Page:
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Korean J Helicobacter  Up Gastrointest Res > Volume 19(2); 2019 > Article
Kim: A Longstanding Mucosal Break in the Lower Esophagus?
Question: A 74-year-old man visited for the evaluation of indigestion for indigestion. Upper gastrointestinal endoscopy revealed a reddish longitudinal mucosal break at the lower esophagus; grade B reflux esophagitis (Los Angeles classification) was diagnosed (Fig. 1A). He was administered a proton pump inhibitor (PPI) once a day for 2 months. On follow-up endoscopies 2 and 3 years later, the mucosal break was still present (Fig. 1B, C), and then he took a PPI repeatedly. On follow-up endoscopy 4 years later, there was no change in the mucosal break (Fig. 1D).
What is the most likely diagnosis?
Answer: Endoscopic forceps biopsy was performed for the persistent mucosal break. Biopsy of this lesion disclosed a well-differentiated squamous cell carcinoma. EUS revealed tumor invasion of only the mucosa, and chest and abdominal CT scanning found no metastases. Therefore, he underwent endoscopic submucosal dissection that removed the lesion completely (Fig. 2). On histopathologic examination, the cancer cells were located at the falling off epithelial layer (Fig. 3A), and invasion of the cancer from the basal layer into the lamina propria mucosae was noted (Fig. 3B). This patient has been followed-up for 4 years since endoscopic submucosal dissection, with no evidence of recurrence.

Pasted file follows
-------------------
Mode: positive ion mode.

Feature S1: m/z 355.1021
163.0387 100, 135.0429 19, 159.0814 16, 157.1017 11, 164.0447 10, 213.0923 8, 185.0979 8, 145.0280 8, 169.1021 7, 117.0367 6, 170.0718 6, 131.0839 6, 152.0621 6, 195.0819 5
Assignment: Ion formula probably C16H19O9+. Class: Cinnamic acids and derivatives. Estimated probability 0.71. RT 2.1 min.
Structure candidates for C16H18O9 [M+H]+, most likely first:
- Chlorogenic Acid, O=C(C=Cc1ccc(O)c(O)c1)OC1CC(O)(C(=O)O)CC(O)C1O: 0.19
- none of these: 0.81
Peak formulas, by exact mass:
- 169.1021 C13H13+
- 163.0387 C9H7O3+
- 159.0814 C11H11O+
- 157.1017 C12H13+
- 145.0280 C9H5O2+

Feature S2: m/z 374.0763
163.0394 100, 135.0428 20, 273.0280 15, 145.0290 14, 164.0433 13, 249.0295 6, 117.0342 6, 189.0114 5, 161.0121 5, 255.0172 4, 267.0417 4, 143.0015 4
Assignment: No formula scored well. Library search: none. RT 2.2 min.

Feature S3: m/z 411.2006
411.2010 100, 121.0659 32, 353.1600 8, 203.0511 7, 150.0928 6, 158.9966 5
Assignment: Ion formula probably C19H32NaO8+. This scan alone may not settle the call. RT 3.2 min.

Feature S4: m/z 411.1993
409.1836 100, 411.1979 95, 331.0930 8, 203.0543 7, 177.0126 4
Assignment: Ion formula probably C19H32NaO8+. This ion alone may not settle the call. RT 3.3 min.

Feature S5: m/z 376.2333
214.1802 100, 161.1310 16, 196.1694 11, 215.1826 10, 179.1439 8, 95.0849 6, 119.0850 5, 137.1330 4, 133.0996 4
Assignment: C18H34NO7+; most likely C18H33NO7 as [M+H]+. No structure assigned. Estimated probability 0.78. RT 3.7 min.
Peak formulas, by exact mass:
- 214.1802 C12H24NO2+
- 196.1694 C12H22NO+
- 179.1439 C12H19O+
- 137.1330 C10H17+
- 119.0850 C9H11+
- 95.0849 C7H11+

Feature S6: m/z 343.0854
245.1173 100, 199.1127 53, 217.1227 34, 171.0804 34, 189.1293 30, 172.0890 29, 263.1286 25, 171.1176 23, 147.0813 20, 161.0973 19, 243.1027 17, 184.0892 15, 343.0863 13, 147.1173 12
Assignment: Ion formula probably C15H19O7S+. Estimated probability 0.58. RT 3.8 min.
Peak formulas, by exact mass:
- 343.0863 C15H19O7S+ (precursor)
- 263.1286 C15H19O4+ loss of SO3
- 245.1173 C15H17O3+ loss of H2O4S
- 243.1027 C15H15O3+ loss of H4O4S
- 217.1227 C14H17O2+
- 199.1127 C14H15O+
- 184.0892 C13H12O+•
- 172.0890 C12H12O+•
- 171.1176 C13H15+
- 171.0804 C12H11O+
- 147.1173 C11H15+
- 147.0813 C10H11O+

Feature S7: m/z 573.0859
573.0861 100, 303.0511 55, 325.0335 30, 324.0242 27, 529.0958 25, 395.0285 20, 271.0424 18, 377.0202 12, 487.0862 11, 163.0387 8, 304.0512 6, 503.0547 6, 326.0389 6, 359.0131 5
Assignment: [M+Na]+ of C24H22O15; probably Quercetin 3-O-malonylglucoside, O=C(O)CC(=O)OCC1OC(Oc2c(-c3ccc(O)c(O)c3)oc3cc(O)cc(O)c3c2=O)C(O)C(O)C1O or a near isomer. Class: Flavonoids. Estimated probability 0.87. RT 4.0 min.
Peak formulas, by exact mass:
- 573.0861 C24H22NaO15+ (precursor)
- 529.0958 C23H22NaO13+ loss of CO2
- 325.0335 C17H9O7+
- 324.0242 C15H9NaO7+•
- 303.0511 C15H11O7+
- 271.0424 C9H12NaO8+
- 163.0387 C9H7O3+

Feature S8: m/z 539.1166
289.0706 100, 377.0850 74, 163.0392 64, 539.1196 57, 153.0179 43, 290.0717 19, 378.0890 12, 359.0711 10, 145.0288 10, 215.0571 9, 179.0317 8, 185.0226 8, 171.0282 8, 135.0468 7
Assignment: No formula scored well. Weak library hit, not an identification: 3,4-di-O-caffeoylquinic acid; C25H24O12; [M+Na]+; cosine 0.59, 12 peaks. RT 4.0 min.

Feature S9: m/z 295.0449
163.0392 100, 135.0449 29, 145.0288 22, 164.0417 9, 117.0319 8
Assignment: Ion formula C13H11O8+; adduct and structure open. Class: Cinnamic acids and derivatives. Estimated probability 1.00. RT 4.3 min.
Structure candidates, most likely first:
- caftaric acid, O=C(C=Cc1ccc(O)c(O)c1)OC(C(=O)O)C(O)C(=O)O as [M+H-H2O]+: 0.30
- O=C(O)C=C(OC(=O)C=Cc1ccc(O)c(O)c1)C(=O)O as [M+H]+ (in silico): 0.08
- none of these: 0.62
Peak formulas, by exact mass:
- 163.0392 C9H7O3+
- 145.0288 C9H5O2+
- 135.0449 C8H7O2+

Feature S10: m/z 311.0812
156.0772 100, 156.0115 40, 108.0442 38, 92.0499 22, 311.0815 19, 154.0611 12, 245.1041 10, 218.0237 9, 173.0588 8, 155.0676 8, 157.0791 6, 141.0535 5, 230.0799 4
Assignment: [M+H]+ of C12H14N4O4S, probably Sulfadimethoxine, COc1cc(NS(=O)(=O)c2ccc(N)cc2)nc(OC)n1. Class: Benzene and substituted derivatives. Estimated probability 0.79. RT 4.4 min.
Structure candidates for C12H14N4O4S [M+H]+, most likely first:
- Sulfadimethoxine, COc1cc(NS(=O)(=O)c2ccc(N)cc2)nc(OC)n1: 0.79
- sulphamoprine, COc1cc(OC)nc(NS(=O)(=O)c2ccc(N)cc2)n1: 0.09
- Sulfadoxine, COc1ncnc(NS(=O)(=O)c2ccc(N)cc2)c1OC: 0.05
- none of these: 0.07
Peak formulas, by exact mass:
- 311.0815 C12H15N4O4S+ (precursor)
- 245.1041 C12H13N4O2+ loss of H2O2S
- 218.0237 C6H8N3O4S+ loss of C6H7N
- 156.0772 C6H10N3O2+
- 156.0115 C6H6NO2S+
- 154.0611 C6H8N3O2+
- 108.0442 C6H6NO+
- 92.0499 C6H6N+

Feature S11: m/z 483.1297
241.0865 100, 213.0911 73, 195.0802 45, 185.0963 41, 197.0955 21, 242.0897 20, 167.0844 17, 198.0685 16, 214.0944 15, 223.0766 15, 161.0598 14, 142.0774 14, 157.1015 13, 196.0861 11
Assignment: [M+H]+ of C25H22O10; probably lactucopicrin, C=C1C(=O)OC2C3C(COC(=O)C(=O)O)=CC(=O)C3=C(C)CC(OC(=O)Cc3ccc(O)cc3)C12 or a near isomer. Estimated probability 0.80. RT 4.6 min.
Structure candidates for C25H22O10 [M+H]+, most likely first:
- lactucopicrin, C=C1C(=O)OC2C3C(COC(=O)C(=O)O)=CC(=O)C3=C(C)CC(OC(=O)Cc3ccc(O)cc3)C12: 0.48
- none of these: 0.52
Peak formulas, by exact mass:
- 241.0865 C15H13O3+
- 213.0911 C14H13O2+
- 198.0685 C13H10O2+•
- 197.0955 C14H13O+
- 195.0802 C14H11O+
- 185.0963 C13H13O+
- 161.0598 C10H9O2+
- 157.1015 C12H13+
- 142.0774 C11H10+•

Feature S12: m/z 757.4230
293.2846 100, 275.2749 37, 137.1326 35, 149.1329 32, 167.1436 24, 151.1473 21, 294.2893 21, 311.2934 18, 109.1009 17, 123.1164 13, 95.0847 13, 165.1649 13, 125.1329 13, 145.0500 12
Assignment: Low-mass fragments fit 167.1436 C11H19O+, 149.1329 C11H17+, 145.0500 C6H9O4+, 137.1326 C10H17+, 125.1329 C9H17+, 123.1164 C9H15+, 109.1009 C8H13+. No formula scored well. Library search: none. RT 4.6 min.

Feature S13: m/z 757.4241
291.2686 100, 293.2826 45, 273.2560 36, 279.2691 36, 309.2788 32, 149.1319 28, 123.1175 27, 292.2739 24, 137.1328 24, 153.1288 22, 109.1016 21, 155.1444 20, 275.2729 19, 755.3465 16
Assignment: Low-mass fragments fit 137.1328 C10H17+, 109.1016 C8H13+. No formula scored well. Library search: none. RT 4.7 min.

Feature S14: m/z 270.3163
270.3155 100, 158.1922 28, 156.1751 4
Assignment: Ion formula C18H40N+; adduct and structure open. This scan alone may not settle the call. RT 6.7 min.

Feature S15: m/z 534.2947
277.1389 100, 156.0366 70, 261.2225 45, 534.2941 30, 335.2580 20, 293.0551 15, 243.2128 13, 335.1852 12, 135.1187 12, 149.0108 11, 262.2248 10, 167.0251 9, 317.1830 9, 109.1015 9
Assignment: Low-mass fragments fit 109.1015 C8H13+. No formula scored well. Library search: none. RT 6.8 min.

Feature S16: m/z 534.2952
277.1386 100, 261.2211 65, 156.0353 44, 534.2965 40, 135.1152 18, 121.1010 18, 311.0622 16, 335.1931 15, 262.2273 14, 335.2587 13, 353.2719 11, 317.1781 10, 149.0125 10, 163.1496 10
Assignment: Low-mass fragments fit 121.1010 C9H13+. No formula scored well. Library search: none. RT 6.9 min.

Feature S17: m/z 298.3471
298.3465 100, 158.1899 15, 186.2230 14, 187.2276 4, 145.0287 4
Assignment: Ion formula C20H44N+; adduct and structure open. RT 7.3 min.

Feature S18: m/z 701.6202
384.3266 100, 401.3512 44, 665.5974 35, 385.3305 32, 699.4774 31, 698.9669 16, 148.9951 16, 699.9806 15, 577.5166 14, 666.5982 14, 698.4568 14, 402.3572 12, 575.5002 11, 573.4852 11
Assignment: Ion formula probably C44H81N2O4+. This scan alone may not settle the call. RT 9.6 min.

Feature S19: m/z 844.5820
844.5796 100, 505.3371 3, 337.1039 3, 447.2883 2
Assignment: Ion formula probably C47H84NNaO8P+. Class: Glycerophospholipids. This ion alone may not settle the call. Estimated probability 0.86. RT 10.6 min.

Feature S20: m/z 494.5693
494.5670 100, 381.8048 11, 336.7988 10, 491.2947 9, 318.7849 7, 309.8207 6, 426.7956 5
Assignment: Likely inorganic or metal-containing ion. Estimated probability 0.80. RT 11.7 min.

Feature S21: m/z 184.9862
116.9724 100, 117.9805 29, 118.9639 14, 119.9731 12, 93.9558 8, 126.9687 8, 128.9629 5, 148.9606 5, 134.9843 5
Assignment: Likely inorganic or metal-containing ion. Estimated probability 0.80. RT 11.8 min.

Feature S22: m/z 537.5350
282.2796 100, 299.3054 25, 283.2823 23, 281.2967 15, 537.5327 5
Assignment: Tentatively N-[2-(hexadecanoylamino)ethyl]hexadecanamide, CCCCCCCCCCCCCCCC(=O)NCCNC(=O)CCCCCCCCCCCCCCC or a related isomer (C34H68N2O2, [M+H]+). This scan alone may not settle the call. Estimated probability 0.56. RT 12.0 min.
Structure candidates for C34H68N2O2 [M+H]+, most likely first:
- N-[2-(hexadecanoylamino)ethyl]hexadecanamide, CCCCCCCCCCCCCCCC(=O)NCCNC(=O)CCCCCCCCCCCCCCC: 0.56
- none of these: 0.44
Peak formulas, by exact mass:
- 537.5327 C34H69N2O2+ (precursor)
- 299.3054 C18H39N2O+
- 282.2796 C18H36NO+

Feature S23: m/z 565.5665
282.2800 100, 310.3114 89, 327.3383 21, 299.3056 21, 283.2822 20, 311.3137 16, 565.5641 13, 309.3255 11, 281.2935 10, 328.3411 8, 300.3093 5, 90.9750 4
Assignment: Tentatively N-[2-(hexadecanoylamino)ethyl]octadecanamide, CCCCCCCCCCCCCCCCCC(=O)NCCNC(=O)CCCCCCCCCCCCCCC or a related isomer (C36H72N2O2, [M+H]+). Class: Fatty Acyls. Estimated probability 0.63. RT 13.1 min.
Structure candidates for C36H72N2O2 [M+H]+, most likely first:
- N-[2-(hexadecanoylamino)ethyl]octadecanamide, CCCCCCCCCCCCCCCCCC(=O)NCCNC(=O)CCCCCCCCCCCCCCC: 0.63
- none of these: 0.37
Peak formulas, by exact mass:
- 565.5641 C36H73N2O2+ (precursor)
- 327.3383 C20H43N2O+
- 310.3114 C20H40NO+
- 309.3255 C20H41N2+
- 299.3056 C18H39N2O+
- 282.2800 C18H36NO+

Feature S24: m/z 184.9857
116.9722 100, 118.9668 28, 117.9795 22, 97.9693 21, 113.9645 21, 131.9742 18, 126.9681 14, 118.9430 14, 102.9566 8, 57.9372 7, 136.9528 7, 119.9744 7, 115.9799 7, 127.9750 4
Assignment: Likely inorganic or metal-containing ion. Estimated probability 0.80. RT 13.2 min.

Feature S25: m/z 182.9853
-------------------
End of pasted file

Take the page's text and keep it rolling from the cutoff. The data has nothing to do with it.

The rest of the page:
Reflux esophagitis can progress to adenocarcinoma, as like many other chronic inflammatory conditions [1]. Inflammation in the mucosal break also can result in regenerative atypia that is sometimes confused with dysplasia, but that does not have malignancy as its end result [1]. Therefore, it is recommended to perform endoscopic biopsy when the inflammatory reaction has subsided after PPI administration. However, in the present case, the mucosal break was single, and its shape was not changed during follow-up. At this situation, endoscopic biopsy for the unchanged mucosal break is needed not to miss carcinoma mimicking inflammation [2]. We always remember that we should not make definite assumptions about histology from the gross appearance of a lesion.

CONFLICTS OF INTEREST

No potential conflict of interest relevant to this article was reported.

Fig. 1.
(A) Upper gastrointestinal endoscopy image showing a reddish longitudinal mucosal break in the lower esophagus, indicative of grade B reflux esophagitis (Los Angeles classification). (B~D) Follow-up endoscopy images at 2, 3, and 4 years later, showing a reddish longitudinal mucosal break in the lower esophagus.
kjhugr-2019-19-2-137f1.jpg
Fig. 2.
Endoscopic submucosal dissection. (A) A reddish mucosal break-like lesion in the lower esophagus. (B) Marking dots to demarcate the lesion. (C) A complete circumferential incision made using a hook knife. (D) Submucosal dissection made using an insulated-tip knife. (E) Complete removal of the lesion. (F) The resected specimen.
kjhugr-2019-19-2-137f2.jpg
Fig. 3.
(A) Histopathological examination of the cancer cells at the falling-off epithelial layer (arrow) (H&E, original magnification, ×40). (B) Magnification showing invasion of the cancer from the basal layer into the lamina propria mucosae (H&E, original magnification, ×400).
kjhugr-2019-19-2-137f3.jpg

REFERENCES

1. Kavanagh ME, O'Sullivan KE, O'Hanlon C, O'Sullivan JN, Lysaght J, Reynolds JV. The esophagitis to adenocarcinoma sequence; the role of inflammation. Cancer Lett 2014;345:182–189.
crossref pmid
2. Hosaka H, Kawamura O, Kusano M, Shimoyama Y, Fujimori T, Kuwano H. Early esophageal squamous cell carcinoma mimicking reflux esophagitis. Gastrointest Endosc 2010;71:1063–1064.
crossref pmid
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